It is impossible not to note negative attitudes, moreover, hatred on the part of some Armenian scholars in their papers aimed at humiliating of the Georgian nation.
For instance, Suren Ayvazyan argues that the Russian word грузин (“Georgian”) originates from another Russian word грузчик (“loader”), that the poem “Suliko” was written by an Armenian poet and was then translated into Georgian by Akaki Tsereteli (Bagratun), and Georgians declared that it was an original Georgian composition…
Such “witticisms” can be further quoted but the aforementioned is rather sufficient to demonstrate the unconscionable attitude of some Armenian scholars to the Georgian people.
For some time, I thought that Armenians had territorial claims against Georgians; it appeared that I was mistaken. Let’s listen to the scholar I. Pompeev: “I was very much concerned with what Tigran told me: History behaved to Armenia unjustly; and he added: “Now we have a chance to regain our historical lands – Karabakh and Nakhichevan (both of them are territories of Azerbaijan—B. A.), Akhaltsikhe and Akhalkalaki. Then he looked at me and said: We will begin to regain the lands of Rostov, Kransodar, and Stavropol.” How come? I was surprised: Were they parts of the Kingdom of Armenia?
What do you think? Tigran replied seriously: Under Tigran II the Great, these lands belonged to Armenian meliks.”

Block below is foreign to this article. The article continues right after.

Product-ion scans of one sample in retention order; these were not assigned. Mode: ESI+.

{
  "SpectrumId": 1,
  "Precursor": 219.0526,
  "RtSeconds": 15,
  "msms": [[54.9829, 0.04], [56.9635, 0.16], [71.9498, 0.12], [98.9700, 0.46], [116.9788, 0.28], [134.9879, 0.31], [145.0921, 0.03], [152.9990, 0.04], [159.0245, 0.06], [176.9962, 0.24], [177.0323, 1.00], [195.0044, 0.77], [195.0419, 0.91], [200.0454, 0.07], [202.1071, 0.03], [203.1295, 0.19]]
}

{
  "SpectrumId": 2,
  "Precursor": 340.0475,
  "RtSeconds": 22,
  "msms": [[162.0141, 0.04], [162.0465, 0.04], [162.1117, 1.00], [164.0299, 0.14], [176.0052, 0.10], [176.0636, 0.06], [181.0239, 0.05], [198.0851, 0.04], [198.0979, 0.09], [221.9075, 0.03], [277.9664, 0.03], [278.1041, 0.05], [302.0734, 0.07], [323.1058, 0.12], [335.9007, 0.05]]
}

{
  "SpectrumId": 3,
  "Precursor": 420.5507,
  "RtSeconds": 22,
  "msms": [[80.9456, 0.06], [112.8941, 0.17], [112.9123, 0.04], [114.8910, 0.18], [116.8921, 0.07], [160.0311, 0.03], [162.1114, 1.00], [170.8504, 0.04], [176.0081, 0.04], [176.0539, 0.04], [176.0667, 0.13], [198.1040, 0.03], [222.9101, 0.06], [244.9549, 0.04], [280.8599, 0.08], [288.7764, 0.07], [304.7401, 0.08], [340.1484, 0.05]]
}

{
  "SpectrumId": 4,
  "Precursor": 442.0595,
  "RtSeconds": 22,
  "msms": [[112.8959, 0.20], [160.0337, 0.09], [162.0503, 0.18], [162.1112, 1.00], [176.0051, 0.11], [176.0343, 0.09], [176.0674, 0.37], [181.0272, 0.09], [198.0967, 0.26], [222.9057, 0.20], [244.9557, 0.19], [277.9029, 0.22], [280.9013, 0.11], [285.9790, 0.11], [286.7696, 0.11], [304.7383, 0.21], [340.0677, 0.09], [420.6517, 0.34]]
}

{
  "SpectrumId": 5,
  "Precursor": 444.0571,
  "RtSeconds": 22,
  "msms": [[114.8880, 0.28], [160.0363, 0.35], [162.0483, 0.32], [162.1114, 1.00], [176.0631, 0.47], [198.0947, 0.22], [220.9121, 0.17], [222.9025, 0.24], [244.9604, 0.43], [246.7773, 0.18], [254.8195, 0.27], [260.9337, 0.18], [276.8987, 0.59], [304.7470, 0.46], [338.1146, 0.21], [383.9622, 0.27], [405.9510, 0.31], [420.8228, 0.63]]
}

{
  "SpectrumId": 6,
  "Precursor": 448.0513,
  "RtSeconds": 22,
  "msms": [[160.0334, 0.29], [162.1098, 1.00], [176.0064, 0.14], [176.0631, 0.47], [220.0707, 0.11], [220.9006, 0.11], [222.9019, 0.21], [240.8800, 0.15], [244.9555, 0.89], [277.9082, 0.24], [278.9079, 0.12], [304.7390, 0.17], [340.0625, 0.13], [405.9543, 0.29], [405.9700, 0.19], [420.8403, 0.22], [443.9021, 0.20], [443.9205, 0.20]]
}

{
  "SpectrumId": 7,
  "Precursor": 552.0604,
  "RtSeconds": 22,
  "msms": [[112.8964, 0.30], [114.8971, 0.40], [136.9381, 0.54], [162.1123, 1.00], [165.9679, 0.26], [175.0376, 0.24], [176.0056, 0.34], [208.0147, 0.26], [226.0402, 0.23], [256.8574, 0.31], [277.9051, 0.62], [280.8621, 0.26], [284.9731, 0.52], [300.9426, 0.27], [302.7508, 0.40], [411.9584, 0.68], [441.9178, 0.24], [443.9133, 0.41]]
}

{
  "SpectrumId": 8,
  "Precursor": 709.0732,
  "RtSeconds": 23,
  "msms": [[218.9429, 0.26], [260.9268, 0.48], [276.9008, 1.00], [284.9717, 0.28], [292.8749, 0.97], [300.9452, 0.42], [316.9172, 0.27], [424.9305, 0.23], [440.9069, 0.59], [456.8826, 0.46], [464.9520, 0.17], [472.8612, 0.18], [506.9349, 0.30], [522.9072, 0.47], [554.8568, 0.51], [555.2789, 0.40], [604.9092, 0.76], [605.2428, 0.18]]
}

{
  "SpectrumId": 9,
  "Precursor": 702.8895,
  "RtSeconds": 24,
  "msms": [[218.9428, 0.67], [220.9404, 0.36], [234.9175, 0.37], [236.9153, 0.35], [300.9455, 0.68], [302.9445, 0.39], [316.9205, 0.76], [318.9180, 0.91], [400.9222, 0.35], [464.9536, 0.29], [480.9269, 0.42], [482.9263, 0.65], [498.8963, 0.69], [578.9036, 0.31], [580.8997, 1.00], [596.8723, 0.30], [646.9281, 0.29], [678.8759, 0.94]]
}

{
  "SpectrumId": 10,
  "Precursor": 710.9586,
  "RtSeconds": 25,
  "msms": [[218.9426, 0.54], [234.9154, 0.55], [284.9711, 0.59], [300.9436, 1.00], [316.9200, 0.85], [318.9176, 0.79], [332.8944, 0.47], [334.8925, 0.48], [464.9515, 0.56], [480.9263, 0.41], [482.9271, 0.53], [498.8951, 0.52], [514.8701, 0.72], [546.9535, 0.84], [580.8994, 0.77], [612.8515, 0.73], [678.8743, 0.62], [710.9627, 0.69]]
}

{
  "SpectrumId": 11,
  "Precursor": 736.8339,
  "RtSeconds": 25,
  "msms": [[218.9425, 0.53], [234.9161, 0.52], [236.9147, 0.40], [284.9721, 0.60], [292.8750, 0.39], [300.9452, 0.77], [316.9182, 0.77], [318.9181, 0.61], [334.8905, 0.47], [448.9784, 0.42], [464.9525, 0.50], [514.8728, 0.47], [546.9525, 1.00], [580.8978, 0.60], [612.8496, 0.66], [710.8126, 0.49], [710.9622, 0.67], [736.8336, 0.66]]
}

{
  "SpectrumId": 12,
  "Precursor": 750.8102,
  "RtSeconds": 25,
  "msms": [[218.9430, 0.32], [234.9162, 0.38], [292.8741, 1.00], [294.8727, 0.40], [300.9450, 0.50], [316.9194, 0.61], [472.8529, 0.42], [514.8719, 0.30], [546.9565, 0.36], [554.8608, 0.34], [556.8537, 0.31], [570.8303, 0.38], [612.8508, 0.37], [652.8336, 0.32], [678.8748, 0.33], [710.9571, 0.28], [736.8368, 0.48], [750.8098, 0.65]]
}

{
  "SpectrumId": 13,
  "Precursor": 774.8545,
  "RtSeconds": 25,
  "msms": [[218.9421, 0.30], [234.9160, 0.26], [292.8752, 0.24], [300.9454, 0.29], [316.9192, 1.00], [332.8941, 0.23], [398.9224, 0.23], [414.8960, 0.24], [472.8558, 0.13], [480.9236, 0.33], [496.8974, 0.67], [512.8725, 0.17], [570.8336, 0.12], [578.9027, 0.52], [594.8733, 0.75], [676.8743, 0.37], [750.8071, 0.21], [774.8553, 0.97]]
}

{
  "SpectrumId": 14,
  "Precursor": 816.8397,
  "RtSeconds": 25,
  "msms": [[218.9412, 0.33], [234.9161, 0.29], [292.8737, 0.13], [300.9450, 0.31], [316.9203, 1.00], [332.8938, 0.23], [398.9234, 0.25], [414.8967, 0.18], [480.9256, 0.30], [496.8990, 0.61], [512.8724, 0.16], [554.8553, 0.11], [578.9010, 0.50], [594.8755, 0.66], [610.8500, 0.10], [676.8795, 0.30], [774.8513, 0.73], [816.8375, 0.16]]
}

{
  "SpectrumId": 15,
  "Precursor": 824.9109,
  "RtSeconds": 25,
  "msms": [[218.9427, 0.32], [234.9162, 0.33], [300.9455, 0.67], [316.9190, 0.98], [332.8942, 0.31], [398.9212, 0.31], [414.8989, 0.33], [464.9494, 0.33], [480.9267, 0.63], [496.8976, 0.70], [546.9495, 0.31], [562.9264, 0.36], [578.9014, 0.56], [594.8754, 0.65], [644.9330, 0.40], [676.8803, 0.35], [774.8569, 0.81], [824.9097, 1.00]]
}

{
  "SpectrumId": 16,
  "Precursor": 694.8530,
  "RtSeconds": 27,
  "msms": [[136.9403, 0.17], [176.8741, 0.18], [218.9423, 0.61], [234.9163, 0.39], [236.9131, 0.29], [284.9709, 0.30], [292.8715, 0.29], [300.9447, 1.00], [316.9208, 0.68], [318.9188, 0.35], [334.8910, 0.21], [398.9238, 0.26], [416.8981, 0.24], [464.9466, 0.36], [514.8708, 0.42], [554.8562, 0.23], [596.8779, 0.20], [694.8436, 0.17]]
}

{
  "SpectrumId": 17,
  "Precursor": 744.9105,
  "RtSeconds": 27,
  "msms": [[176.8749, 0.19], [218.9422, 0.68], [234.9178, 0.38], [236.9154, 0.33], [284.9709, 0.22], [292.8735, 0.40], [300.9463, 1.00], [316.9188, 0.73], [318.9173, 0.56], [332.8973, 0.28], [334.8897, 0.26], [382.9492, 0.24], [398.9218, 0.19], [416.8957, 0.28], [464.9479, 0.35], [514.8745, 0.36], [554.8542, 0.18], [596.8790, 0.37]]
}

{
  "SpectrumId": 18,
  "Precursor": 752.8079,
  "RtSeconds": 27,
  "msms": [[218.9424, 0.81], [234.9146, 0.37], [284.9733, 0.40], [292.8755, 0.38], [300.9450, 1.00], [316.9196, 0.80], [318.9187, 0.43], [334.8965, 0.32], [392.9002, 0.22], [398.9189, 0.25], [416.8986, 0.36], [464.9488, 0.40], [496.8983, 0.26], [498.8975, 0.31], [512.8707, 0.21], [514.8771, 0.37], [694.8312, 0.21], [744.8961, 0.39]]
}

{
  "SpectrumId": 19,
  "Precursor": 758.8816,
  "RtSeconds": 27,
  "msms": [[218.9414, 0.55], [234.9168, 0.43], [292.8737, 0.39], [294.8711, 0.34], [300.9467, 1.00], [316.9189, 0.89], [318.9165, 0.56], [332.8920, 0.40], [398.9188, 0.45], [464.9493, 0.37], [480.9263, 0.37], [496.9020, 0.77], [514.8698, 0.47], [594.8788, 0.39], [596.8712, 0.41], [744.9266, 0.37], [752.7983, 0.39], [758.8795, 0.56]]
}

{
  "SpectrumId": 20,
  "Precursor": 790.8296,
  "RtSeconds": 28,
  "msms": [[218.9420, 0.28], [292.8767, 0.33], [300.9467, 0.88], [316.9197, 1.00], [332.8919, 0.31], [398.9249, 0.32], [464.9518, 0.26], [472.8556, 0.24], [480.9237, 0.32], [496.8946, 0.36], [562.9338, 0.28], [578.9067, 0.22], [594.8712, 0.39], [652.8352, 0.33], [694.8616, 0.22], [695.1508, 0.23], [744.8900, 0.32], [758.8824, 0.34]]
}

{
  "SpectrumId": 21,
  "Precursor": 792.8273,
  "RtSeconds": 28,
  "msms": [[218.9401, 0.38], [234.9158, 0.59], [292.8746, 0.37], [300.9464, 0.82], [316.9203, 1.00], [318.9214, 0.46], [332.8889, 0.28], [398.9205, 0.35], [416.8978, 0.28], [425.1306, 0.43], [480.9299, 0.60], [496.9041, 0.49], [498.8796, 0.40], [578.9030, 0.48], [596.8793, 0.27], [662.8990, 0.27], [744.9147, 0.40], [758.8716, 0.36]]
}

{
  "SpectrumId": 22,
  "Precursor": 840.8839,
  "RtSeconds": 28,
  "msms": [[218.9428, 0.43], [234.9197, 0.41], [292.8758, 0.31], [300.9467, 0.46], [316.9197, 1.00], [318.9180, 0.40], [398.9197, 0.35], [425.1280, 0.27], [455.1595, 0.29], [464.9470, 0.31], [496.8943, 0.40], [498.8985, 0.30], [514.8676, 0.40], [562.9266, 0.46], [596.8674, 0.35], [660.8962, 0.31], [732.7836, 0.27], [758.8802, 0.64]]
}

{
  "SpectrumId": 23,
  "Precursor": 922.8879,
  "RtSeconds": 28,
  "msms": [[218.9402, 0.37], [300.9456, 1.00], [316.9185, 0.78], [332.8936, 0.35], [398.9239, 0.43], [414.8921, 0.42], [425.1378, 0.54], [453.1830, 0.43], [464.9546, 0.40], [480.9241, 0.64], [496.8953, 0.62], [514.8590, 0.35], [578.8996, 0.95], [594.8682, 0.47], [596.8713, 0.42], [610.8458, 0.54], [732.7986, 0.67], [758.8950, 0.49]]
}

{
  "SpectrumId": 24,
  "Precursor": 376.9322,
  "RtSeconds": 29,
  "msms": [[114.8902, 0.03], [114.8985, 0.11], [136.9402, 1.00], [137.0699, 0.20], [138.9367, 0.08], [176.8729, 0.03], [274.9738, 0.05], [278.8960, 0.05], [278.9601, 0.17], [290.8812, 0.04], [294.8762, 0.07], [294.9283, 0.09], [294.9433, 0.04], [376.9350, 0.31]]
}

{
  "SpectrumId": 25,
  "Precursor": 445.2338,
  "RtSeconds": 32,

Nobody should doubt these statements. All Armenians think similarly to Tigran despite which social class they belong to.
It is not new that they claim Georgian wine, meals, songs, dances, history, territories; however, I did not expect that they would claim Kurdish songs and dances: “Time passed; Armenians learnt our dances and songs, customs and cuisine. They like them so much that they no longer want to return them: Shame on them! But they will have to return them,” writes the indignant Kurdish author Aza Avdali.
However, we should better take a look at Georgia … Some Armenian scholars seem to be unhappy with the history of the Georgian nation, centuries-long culture, and existence, at large. I will speak about it some time… Presently, my aim is to discuss Armenian scholars and clerics’ groundless claims concerning Georgian churches.
Before discussing the aforementioned problem, I’d like to say a couple of words about the history of settlement of Armenians in Georgia: whenever Oriental aggressors invaded Armenia, Armenian refugees primarily found shelter in Georgia. Thus, for centuries various waves of Armenian refugees used to come to Georgia, and, owing to Georgians’ hospitality, arranged their lives quite well on the Georgian land. Up to now, it has not been established when the group entered; however, neither it is correct what some Armenian scholars write: as though Tbilisi was Armenians’ suburban fortress which later became Georgians’ capital. By ascertaining this, they want to establish the idea that Armenians lived in Tbilisi in early centuries and, hence, they were its initial settlers. This tale is not worth of talking about as far as it is a lie and a fabrication. There is neither a document nor a source to prove it.
The process of Armenians influx became widespread and active in the 11th c., and then in the 15th c., when nomadic invaders occupied almost all living areas in Armenia.
It should also be noted that, according to Vakhushti Bagrationi’s Geography, Armenians mostly lived in the vicinity of Ktsia-Bedruji, in Tashiri, Chikhori, Sachkhere, and Kutaisi; if we consider the resettlement by tsarist Russia of 20 000 ethnic Armenian families from Erzurum to Samtskhe-Javakheti and Tsalka, then the picture will be complete.